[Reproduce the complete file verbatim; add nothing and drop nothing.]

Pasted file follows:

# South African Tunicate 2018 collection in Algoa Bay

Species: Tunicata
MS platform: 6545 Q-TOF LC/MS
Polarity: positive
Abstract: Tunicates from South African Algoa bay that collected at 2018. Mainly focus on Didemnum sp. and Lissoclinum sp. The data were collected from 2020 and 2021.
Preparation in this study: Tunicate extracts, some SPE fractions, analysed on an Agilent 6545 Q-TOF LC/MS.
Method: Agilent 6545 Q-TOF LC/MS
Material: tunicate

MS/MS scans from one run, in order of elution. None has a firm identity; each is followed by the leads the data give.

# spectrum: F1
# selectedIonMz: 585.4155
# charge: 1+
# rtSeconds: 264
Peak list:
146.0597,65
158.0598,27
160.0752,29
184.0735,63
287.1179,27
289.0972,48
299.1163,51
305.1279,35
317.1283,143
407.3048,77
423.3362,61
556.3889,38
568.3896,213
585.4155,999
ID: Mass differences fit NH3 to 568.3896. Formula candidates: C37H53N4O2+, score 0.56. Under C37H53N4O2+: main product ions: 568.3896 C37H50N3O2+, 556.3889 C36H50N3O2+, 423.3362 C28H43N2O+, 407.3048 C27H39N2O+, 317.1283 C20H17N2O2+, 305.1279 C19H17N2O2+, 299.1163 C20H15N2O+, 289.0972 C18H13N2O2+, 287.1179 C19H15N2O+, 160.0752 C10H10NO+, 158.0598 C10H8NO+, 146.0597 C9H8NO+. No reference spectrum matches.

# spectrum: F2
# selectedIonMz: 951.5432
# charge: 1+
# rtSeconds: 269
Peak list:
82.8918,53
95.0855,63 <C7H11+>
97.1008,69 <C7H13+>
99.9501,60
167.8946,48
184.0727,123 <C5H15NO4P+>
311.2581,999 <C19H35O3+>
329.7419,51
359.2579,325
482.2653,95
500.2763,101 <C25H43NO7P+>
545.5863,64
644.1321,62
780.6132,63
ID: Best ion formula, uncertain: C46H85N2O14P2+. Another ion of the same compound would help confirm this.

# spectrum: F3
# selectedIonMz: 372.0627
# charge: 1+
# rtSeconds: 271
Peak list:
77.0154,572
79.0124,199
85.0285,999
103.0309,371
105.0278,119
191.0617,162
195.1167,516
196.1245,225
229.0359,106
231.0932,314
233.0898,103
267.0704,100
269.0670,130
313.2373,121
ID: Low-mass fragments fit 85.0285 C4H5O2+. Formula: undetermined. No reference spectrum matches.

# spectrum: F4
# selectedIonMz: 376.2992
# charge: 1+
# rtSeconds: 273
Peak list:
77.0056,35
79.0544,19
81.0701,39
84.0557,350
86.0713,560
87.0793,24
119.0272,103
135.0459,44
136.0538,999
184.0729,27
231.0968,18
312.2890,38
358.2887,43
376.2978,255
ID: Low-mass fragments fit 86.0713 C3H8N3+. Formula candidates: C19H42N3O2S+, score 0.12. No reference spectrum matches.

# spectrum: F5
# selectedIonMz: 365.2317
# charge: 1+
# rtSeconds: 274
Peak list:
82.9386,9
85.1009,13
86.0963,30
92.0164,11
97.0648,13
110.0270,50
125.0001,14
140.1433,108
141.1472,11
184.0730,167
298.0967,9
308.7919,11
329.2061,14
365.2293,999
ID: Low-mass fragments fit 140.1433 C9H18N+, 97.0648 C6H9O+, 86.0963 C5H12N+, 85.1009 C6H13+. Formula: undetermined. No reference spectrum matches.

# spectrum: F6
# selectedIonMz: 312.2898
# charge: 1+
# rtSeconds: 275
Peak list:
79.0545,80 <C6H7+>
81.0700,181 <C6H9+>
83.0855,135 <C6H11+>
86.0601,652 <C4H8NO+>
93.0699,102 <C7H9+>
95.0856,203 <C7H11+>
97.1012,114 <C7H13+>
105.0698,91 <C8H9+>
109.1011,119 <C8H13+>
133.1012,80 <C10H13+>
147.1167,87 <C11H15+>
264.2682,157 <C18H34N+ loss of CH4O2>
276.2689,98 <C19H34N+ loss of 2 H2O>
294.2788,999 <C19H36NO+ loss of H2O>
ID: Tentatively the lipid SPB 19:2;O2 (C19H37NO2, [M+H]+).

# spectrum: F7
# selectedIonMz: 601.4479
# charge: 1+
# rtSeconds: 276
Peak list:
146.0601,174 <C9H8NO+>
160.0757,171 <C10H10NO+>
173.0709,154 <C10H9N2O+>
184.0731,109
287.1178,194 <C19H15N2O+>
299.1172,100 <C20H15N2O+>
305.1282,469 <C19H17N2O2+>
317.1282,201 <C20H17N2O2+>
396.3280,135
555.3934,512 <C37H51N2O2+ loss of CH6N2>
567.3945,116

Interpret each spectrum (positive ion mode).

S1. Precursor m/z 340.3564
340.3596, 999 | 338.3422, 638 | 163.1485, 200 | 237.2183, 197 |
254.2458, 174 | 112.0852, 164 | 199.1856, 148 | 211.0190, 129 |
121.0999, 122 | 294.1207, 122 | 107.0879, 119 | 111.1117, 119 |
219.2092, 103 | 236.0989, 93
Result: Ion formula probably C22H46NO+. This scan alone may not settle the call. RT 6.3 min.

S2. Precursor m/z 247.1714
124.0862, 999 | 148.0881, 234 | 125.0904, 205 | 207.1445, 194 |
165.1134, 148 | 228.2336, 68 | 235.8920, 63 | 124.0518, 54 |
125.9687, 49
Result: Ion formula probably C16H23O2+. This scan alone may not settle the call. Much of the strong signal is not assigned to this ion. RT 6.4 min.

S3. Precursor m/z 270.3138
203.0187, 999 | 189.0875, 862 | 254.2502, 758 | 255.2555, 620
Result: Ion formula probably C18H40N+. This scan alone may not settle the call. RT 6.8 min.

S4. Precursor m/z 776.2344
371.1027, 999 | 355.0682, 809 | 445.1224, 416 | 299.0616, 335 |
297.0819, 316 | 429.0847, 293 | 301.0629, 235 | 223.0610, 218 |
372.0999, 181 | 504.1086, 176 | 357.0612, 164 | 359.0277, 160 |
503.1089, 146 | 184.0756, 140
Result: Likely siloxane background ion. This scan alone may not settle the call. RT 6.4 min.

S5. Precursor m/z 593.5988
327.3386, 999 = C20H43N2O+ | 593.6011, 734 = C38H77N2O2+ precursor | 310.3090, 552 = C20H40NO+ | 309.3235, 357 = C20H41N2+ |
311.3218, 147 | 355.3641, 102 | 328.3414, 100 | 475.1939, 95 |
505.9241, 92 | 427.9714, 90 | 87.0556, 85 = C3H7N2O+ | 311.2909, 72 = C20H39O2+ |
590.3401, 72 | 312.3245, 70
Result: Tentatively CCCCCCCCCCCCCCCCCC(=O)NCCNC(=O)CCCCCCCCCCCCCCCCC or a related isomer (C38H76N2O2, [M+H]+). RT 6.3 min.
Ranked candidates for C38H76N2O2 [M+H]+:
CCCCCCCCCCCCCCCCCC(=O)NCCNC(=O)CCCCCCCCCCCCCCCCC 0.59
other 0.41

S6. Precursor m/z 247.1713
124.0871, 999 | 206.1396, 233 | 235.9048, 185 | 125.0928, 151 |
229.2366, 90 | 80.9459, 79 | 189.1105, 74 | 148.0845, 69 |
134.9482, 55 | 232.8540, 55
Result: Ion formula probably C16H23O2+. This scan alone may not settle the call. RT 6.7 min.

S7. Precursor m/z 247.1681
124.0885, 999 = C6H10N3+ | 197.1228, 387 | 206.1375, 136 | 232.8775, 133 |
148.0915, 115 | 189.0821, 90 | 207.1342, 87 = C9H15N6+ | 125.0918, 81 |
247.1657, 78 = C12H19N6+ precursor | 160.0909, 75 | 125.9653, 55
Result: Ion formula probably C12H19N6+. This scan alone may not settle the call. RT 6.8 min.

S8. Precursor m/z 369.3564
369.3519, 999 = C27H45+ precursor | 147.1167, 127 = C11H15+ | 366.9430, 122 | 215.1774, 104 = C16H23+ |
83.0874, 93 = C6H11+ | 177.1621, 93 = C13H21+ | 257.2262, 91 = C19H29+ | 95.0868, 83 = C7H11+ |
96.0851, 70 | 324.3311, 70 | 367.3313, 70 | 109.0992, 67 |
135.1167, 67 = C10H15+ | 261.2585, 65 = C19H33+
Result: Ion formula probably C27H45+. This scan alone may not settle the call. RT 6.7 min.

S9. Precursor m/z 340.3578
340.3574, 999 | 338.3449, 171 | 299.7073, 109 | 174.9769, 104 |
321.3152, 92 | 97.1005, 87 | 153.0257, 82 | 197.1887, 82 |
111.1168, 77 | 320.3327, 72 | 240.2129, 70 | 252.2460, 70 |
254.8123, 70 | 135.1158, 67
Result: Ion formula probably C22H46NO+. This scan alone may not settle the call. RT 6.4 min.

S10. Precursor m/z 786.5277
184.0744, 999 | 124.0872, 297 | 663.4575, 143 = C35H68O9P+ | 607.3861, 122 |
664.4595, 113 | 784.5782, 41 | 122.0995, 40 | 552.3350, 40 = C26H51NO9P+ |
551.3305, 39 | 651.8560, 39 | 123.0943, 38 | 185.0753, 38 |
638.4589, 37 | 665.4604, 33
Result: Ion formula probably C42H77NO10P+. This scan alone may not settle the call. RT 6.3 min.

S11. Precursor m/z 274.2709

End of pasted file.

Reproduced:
# South African Tunicate 2018 collection in Algoa Bay

Species: Tunicata
MS platform: 6545 Q-TOF LC/MS
Polarity: positive
Abstract: Tunicates from South African Algoa bay that collected at 2018. Mainly focus on Didemnum sp. and Lissoclinum sp. The data were collected from 2020 and 2021.
Preparation in this study: Tunicate extracts, some SPE fractions, analysed on an Agilent 6545 Q-TOF LC/MS.
Method: Agilent 6545 Q-TOF LC/MS
Material: tunicate

MS/MS scans from one run, in order of elution. None has a firm identity; each is followed by the leads the data give.

# spectrum: F1
# selectedIonMz: 585.4155
# charge: 1+
# rtSeconds: 264
Peak list:
146.0597,65
158.0598,27
160.0752,29
184.0735,63
287.1179,27
289.0972,48
299.1163,51
305.1279,35
317.1283,143
407.3048,77
423.3362,61
556.3889,38
568.3896,213
585.4155,999
ID: Mass differences fit NH3 to 568.3896. Formula candidates: C37H53N4O2+, score 0.56. Under C37H53N4O2+: main product ions: 568.3896 C37H50N3O2+, 556.3889 C36H50N3O2+, 423.3362 C28H43N2O+, 407.3048 C27H39N2O+, 317.1283 C20H17N2O2+, 305.1279 C19H17N2O2+, 299.1163 C20H15N2O+, 289.0972 C18H13N2O2+, 287.1179 C19H15N2O+, 160.0752 C10H10NO+, 158.0598 C10H8NO+, 146.0597 C9H8NO+. No reference spectrum matches.

# spectrum: F2
# selectedIonMz: 951.5432
# charge: 1+
# rtSeconds: 269
Peak list:
82.8918,53
95.0855,63 <C7H11+>
97.1008,69 <C7H13+>
99.9501,60
167.8946,48
184.0727,123 <C5H15NO4P+>
311.2581,999 <C19H35O3+>
329.7419,51
359.2579,325
482.2653,95
500.2763,101 <C25H43NO7P+>
545.5863,64
644.1321,62
780.6132,63
ID: Best ion formula, uncertain: C46H85N2O14P2+. Another ion of the same compound would help confirm this.

# spectrum: F3
# selectedIonMz: 372.0627
# charge: 1+
# rtSeconds: 271
Peak list:
77.0154,572
79.0124,199
85.0285,999
103.0309,371
105.0278,119
191.0617,162
195.1167,516
196.1245,225
229.0359,106
231.0932,314
233.0898,103
267.0704,100
269.0670,130
313.2373,121
ID: Low-mass fragments fit 85.0285 C4H5O2+. Formula: undetermined. No reference spectrum matches.

# spectrum: F4
# selectedIonMz: 376.2992
# charge: 1+
# rtSeconds: 273
Peak list:
77.0056,35
79.0544,19
81.0701,39
84.0557,350
86.0713,560
87.0793,24
119.0272,103
135.0459,44
136.0538,999
184.0729,27
231.0968,18
312.2890,38
358.2887,43
376.2978,255
ID: Low-mass fragments fit 86.0713 C3H8N3+. Formula candidates: C19H42N3O2S+, score 0.12. No reference spectrum matches.

# spectrum: F5
# selectedIonMz: 365.2317
# charge: 1+
# rtSeconds: 274
Peak list:
82.9386,9
85.1009,13
86.0963,30
92.0164,11
97.0648,13
110.0270,50
125.0001,14
140.1433,108
141.1472,11
184.0730,167
298.0967,9
308.7919,11
329.2061,14
365.2293,999
ID: Low-mass fragments fit 140.1433 C9H18N+, 97.0648 C6H9O+, 86.0963 C5H12N+, 85.1009 C6H13+. Formula: undetermined. No reference spectrum matches.

# spectrum: F6
# selectedIonMz: 312.2898
# charge: 1+
# rtSeconds: 275
Peak list:
79.0545,80 <C6H7+>
81.0700,181 <C6H9+>
83.0855,135 <C6H11+>
86.0601,652 <C4H8NO+>
93.0699,102 <C7H9+>
95.0856,203 <C7H11+>
97.1012,114 <C7H13+>
105.0698,91 <C8H9+>
109.1011,119 <C8H13+>
133.1012,80 <C10H13+>
147.1167,87 <C11H15+>
264.2682,157 <C18H34N+ loss of CH4O2>
276.2689,98 <C19H34N+ loss of 2 H2O>
294.2788,999 <C19H36NO+ loss of H2O>
ID: Tentatively the lipid SPB 19:2;O2 (C19H37NO2, [M+H]+).

# spectrum: F7
# selectedIonMz: 601.4479
# charge: 1+
# rtSeconds: 276
Peak list:
146.0601,174 <C9H8NO+>
160.0757,171 <C10H10NO+>
173.0709,154 <C10H9N2O+>
184.0731,109
287.1178,194 <C19H15N2O+>
299.1172,100 <C20H15N2O+>
305.1282,469 <C19H17N2O2+>
317.1282,201 <C20H17N2O2+>
396.3280,135
555.3934,512 <C37H51N2O2+ loss of CH6N2>
567.3945,116

Interpret each spectrum (positive ion mode).

S1. Precursor m/z 340.3564
340.3596, 999 | 338.3422, 638 | 163.1485, 200 | 237.2183, 197 |
254.2458, 174 | 112.0852, 164 | 199.1856, 148 | 211.0190, 129 |
121.0999, 122 | 294.1207, 122 | 107.0879, 119 | 111.1117, 119 |
219.2092, 103 | 236.0989, 93
Result: Ion formula probably C22H46NO+. This scan alone may not settle the call. RT 6.3 min.

S2. Precursor m/z 247.1714
124.0862, 999 | 148.0881, 234 | 125.0904, 205 | 207.1445, 194 |
165.1134, 148 | 228.2336, 68 | 235.8920, 63 | 124.0518, 54 |
125.9687, 49
Result: Ion formula probably C16H23O2+. This scan alone may not settle the call. Much of the strong signal is not assigned to this ion. RT 6.4 min.

S3. Precursor m/z 270.3138
203.0187, 999 | 189.0875, 862 | 254.2502, 758 | 255.2555, 620
Result: Ion formula probably C18H40N+. This scan alone may not settle the call. RT 6.8 min.

S4. Precursor m/z 776.2344
371.1027, 999 | 355.0682, 809 | 445.1224, 416 | 299.0616, 335 |
297.0819, 316 | 429.0847, 293 | 301.0629, 235 | 223.0610, 218 |
372.0999, 181 | 504.1086, 176 | 357.0612, 164 | 359.0277, 160 |
503.1089, 146 | 184.0756, 140
Result: Likely siloxane background ion. This scan alone may not settle the call. RT 6.4 min.

S5. Precursor m/z 593.5988
327.3386, 999 = C20H43N2O+ | 593.6011, 734 = C38H77N2O2+ precursor | 310.3090, 552 = C20H40NO+ | 309.3235, 357 = C20H41N2+ |
311.3218, 147 | 355.3641, 102 | 328.3414, 100 | 475.1939, 95 |
505.9241, 92 | 427.9714, 90 | 87.0556, 85 = C3H7N2O+ | 311.2909, 72 = C20H39O2+ |
590.3401, 72 | 312.3245, 70
Result: Tentatively CCCCCCCCCCCCCCCCCC(=O)NCCNC(=O)CCCCCCCCCCCCCCCCC or a related isomer (C38H76N2O2, [M+H]+). RT 6.3 min.
Ranked candidates for C38H76N2O2 [M+H]+:
CCCCCCCCCCCCCCCCCC(=O)NCCNC(=O)CCCCCCCCCCCCCCCCC 0.59
other 0.41

S6. Precursor m/z 247.1713
124.0871, 999 | 206.1396, 233 | 235.9048, 185 | 125.0928, 151 |
229.2366, 90 | 80.9459, 79 | 189.1105, 74 | 148.0845, 69 |
134.9482, 55 | 232.8540, 55
Result: Ion formula probably C16H23O2+. This scan alone may not settle the call. RT 6.7 min.

S7. Precursor m/z 247.1681
124.0885, 999 = C6H10N3+ | 197.1228, 387 | 206.1375, 136 | 232.8775, 133 |
148.0915, 115 | 189.0821, 90 | 207.1342, 87 = C9H15N6+ | 125.0918, 81 |
247.1657, 78 = C12H19N6+ precursor | 160.0909, 75 | 125.9653, 55
Result: Ion formula probably C12H19N6+. This scan alone may not settle the call. RT 6.8 min.

S8. Precursor m/z 369.3564
369.3519, 999 = C27H45+ precursor | 147.1167, 127 = C11H15+ | 366.9430, 122 | 215.1774, 104 = C16H23+ |
83.0874, 93 = C6H11+ | 177.1621, 93 = C13H21+ | 257.2262, 91 = C19H29+ | 95.0868, 83 = C7H11+ |
96.0851, 70 | 324.3311, 70 | 367.3313, 70 | 109.0992, 67 |
135.1167, 67 = C10H15+ | 261.2585, 65 = C19H33+
Result: Ion formula probably C27H45+. This scan alone may not settle the call. RT 6.7 min.

S9. Precursor m/z 340.3578
340.3574, 999 | 338.3449, 171 | 299.7073, 109 | 174.9769, 104 |
321.3152, 92 | 97.1005, 87 | 153.0257, 82 | 197.1887, 82 |
111.1168, 77 | 320.3327, 72 | 240.2129, 70 | 252.2460, 70 |
254.8123, 70 | 135.1158, 67
Result: Ion formula probably C22H46NO+. This scan alone may not settle the call. RT 6.4 min.

S10. Precursor m/z 786.5277
184.0744, 999 | 124.0872, 297 | 663.4575, 143 = C35H68O9P+ | 607.3861, 122 |
664.4595, 113 | 784.5782, 41 | 122.0995, 40 | 552.3350, 40 = C26H51NO9P+ |
551.3305, 39 | 651.8560, 39 | 123.0943, 38 | 185.0753, 38 |
638.4589, 37 | 665.4604, 33
Result: Ion formula probably C42H77NO10P+. This scan alone may not settle the call. RT 6.3 min.

S11. Precursor m/z 274.2709